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World Politics Review Features New Conflict Report

October 17, 2017 — Ellen Laipson, Trustee Emerita at The Asia Foundation, highlights key findings from The State of Conflict and Violence in Asia in “Troubling Insights From Asia About the Durability of Gender-Based Violence.”

But gender-based violence in countries not at war is trickier to assess. Some experts are beginning to view violence against women, whether at home or work or in the public space, as a form of internal conflict that must be included in serious assessments of the trends in overall violence and instability. Last week, The Asia Foundation—where I am a trustee emerita—released a major study looking at violence and conflict in 14 Asian countries where the foundation has field operations to promote good governance, economic reforms and peace.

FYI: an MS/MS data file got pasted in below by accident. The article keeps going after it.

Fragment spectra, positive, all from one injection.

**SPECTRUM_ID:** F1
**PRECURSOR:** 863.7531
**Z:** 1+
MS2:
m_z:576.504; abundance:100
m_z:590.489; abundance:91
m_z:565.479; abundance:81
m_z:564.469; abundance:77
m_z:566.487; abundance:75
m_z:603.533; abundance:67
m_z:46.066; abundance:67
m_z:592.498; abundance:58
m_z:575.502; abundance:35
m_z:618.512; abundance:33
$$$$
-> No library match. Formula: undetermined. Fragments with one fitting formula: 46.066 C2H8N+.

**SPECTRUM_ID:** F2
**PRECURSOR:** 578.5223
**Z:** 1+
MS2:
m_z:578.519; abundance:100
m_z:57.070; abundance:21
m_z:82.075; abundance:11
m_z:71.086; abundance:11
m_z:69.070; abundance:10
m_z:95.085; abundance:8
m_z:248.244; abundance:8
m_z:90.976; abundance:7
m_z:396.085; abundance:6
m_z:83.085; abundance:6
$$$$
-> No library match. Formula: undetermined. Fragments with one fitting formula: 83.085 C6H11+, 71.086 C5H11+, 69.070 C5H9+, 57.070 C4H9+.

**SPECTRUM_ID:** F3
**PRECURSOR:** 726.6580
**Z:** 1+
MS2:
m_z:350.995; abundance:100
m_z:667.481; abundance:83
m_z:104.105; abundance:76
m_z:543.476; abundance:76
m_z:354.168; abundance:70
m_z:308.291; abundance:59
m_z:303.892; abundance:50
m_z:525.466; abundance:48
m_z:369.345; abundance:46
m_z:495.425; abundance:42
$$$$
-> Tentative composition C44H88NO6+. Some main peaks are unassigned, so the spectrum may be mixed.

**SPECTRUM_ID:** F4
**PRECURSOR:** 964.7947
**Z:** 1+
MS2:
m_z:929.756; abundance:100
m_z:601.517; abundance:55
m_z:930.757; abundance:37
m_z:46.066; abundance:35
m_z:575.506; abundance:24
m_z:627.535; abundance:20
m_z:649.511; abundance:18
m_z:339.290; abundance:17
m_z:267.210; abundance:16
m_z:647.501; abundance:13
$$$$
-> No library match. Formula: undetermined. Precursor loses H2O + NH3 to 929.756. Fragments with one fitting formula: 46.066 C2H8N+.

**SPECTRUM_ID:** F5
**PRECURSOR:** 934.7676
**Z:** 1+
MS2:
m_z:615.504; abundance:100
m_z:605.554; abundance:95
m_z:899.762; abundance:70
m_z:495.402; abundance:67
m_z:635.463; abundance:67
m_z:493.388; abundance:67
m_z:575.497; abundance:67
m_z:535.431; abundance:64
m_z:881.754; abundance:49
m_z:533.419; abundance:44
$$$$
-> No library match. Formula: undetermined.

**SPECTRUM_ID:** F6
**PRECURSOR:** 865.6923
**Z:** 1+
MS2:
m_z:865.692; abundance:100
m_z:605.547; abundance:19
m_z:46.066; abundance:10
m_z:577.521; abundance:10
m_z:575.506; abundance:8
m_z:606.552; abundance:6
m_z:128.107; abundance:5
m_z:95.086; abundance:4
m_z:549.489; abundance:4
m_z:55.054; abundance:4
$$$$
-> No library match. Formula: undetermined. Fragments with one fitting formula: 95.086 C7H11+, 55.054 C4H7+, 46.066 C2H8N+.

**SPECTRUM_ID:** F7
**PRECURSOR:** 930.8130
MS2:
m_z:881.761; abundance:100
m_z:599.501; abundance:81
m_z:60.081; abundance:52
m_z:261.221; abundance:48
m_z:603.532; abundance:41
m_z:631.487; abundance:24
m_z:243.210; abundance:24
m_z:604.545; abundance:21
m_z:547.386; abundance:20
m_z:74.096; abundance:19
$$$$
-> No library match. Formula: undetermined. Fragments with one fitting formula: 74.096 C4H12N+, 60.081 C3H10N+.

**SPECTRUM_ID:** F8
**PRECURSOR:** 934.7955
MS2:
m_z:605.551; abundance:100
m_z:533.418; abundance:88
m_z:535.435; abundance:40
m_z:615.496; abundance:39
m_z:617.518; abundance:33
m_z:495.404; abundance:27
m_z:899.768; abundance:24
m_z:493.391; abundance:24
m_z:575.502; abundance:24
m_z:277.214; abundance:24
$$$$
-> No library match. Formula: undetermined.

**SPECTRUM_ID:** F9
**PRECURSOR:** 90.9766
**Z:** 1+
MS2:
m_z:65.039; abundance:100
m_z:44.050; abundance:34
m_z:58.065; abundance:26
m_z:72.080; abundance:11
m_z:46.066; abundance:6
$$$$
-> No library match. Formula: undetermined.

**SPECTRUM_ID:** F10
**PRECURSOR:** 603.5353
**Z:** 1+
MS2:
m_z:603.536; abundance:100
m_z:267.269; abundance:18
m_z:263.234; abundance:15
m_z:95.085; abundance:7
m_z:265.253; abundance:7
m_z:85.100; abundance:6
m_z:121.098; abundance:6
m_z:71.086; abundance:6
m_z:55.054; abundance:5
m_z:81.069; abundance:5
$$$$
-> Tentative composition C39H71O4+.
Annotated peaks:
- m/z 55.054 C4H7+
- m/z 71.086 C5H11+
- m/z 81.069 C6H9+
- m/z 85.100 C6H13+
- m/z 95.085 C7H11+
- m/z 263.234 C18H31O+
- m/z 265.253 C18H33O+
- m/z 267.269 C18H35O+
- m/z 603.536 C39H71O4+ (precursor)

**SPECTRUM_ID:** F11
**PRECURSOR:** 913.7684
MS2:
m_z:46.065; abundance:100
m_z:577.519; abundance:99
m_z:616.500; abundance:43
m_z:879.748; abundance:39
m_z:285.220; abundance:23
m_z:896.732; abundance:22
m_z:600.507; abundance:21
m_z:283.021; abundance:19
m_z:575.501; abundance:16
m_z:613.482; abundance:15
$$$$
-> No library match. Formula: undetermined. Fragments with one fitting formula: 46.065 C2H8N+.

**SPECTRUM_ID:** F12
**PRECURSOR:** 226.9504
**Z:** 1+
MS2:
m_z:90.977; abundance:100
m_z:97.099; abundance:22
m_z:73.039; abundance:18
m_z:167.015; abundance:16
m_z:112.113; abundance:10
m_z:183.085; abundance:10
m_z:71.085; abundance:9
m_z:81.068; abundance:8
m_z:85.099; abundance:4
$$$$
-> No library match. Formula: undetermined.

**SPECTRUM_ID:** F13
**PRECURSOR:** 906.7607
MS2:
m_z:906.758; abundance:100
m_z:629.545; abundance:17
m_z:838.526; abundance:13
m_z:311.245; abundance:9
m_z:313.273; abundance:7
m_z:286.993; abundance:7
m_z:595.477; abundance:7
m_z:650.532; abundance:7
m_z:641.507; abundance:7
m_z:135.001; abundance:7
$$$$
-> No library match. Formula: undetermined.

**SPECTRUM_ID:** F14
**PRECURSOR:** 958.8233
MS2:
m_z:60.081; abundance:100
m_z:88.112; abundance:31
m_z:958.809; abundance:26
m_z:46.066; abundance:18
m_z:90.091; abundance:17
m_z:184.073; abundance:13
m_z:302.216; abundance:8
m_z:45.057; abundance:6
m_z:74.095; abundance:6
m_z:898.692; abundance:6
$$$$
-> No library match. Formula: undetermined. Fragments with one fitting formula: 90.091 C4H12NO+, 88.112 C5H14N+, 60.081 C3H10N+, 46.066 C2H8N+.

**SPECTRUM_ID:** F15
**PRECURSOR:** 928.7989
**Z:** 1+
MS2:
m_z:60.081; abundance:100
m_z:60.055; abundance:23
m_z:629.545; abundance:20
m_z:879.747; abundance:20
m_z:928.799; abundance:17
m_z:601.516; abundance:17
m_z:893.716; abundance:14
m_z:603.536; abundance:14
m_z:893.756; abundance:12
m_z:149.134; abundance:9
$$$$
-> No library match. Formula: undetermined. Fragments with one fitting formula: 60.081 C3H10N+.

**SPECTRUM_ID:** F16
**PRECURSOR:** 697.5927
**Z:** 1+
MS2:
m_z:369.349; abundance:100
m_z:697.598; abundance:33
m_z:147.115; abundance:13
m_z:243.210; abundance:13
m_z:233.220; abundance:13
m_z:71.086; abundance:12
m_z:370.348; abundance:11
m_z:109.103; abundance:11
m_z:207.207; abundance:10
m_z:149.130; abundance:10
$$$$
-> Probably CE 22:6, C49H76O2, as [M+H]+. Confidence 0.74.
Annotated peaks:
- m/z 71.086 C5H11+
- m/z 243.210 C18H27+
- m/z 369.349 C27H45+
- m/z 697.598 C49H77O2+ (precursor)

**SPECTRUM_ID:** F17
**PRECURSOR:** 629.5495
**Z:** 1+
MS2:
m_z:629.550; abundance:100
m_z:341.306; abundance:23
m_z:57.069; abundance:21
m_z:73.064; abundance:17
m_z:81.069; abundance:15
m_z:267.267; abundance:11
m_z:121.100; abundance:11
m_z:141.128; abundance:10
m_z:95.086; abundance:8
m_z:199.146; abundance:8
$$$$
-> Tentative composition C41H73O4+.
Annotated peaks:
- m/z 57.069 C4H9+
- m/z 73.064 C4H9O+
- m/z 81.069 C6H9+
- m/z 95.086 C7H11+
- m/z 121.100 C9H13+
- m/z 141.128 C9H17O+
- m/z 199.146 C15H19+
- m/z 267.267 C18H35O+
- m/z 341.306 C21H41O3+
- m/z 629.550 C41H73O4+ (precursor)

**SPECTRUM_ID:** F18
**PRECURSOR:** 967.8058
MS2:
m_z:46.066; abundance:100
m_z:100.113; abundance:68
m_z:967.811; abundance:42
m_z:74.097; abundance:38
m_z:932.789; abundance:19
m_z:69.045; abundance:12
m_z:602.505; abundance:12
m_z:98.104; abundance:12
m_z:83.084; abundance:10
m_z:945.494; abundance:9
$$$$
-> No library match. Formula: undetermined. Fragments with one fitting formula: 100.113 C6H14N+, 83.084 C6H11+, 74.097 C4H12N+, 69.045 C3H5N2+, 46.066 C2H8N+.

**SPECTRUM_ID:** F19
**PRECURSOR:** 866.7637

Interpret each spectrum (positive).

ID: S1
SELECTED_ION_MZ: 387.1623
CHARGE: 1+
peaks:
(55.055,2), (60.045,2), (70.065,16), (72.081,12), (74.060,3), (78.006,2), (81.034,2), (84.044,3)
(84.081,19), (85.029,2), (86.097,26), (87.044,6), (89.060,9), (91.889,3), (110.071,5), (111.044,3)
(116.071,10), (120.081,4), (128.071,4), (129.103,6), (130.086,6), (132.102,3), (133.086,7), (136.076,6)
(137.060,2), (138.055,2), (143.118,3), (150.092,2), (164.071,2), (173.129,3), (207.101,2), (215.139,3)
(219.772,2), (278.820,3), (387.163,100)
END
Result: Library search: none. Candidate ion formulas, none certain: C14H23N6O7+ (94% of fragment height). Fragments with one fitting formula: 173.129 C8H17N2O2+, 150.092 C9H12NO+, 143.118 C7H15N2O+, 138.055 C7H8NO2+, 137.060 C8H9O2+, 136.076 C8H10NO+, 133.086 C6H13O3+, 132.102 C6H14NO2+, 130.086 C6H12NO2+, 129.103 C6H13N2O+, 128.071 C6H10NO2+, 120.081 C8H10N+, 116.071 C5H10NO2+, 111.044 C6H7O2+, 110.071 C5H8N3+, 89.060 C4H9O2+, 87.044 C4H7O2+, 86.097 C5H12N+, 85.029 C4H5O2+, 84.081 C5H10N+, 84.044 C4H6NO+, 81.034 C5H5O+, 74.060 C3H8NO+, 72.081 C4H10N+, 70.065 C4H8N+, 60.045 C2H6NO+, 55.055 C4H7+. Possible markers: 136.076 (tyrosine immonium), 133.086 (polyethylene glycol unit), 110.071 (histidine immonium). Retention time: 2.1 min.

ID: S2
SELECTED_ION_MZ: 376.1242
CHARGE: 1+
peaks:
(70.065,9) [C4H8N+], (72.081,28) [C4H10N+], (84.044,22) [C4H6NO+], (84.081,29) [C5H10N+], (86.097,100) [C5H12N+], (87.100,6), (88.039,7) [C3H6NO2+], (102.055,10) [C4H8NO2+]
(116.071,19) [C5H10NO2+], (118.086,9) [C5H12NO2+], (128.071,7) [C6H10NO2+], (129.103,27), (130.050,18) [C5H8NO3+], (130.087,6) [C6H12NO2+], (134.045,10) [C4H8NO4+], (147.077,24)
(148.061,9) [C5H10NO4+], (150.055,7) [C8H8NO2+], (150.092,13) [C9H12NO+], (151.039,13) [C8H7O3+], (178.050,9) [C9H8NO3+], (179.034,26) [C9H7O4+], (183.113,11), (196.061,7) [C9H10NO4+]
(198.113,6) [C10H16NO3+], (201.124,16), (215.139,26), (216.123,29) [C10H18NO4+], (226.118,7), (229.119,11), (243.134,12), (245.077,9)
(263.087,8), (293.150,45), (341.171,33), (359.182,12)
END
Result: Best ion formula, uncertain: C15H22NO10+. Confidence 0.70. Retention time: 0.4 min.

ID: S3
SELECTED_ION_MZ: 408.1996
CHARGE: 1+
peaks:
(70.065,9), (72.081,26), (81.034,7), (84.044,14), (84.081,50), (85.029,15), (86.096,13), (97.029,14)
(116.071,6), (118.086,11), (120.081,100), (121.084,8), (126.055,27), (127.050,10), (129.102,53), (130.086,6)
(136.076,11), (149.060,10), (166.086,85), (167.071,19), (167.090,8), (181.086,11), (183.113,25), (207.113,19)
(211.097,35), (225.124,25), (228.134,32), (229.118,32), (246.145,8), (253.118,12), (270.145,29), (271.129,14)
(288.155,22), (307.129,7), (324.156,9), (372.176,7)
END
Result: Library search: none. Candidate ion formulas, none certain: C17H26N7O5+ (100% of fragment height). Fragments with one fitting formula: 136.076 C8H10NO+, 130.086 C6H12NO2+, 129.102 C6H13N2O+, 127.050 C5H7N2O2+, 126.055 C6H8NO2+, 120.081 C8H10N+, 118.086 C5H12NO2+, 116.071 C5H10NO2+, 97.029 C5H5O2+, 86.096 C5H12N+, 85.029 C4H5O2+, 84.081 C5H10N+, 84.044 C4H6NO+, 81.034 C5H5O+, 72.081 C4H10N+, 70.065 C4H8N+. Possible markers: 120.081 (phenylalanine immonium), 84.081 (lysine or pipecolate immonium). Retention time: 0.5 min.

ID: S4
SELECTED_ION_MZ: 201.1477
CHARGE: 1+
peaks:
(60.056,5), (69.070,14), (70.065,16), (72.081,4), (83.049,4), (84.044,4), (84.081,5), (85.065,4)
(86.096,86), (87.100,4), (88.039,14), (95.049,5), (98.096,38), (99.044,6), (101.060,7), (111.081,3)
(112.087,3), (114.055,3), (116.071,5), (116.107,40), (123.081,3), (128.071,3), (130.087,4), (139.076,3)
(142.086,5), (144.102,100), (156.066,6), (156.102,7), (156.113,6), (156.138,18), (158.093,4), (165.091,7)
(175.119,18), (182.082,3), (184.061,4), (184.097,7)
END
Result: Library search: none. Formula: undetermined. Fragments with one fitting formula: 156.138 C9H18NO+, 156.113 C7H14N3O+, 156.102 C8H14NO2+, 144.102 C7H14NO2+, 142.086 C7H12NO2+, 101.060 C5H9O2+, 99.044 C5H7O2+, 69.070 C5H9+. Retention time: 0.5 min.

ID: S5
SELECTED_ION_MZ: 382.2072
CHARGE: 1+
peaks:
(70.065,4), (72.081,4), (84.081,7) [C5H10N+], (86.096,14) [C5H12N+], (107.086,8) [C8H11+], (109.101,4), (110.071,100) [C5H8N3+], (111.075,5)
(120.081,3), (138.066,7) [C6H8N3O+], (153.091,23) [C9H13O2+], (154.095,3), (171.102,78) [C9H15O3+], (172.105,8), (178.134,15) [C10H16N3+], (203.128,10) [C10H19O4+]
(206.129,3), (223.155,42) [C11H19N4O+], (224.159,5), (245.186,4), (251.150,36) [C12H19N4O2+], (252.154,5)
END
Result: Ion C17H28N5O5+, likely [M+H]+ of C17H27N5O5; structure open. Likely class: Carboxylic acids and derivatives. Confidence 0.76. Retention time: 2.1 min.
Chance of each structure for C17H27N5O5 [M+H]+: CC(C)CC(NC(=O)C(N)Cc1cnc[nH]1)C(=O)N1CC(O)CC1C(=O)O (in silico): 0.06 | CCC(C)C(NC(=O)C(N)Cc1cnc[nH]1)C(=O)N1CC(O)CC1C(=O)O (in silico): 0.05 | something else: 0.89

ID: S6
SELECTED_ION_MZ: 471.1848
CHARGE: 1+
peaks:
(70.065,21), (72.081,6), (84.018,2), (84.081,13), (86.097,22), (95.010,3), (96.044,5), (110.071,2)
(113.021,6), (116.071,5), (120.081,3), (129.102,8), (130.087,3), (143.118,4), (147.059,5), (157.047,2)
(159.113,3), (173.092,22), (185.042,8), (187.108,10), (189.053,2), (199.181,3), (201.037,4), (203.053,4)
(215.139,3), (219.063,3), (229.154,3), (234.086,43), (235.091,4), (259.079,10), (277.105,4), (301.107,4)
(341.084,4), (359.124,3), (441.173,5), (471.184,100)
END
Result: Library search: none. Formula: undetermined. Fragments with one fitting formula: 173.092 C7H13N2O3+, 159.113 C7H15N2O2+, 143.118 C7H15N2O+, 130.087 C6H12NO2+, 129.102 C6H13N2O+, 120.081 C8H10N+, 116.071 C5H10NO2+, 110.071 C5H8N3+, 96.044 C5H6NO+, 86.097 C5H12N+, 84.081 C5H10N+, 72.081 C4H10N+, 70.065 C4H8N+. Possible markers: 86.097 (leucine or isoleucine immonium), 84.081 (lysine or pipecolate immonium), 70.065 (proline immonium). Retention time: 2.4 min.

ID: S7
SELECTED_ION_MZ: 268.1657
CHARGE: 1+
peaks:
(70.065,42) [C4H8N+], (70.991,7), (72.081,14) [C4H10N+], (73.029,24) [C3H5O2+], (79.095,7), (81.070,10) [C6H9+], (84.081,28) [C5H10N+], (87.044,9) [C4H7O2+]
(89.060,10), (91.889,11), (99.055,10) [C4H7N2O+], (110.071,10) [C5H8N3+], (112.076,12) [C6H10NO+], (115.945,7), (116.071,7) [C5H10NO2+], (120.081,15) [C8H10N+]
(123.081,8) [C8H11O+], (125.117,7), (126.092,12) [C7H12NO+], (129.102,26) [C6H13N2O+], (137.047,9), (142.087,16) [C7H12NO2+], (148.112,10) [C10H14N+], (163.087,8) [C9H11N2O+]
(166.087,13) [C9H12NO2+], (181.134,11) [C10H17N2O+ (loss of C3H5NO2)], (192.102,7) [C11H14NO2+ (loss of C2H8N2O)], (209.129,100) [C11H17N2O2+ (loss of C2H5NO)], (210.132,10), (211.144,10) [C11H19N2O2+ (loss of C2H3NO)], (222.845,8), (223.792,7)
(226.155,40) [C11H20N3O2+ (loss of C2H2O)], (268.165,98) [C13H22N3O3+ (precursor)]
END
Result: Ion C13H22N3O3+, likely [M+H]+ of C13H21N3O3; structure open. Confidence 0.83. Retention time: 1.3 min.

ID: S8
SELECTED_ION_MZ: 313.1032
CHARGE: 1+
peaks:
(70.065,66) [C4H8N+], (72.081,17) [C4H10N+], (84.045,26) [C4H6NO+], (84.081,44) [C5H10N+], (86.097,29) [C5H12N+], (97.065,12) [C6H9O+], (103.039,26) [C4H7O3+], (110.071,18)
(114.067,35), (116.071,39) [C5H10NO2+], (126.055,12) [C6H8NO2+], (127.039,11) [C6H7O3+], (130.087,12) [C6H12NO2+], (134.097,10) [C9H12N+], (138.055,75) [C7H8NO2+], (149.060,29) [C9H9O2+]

The study carefully collected and collated data on different forms of violence, drawing from government and international organizational data and diverse studies by independent experts. It presents its summary findings in eight categories, from national and transnational—civil war, national political conflict, transnational terrorism; to subnational—separatism, communal conflicts; and local, including urban crime and violence. But the authors conclude that gender-based violence has to be treated separately, at least until more comprehensive data is available.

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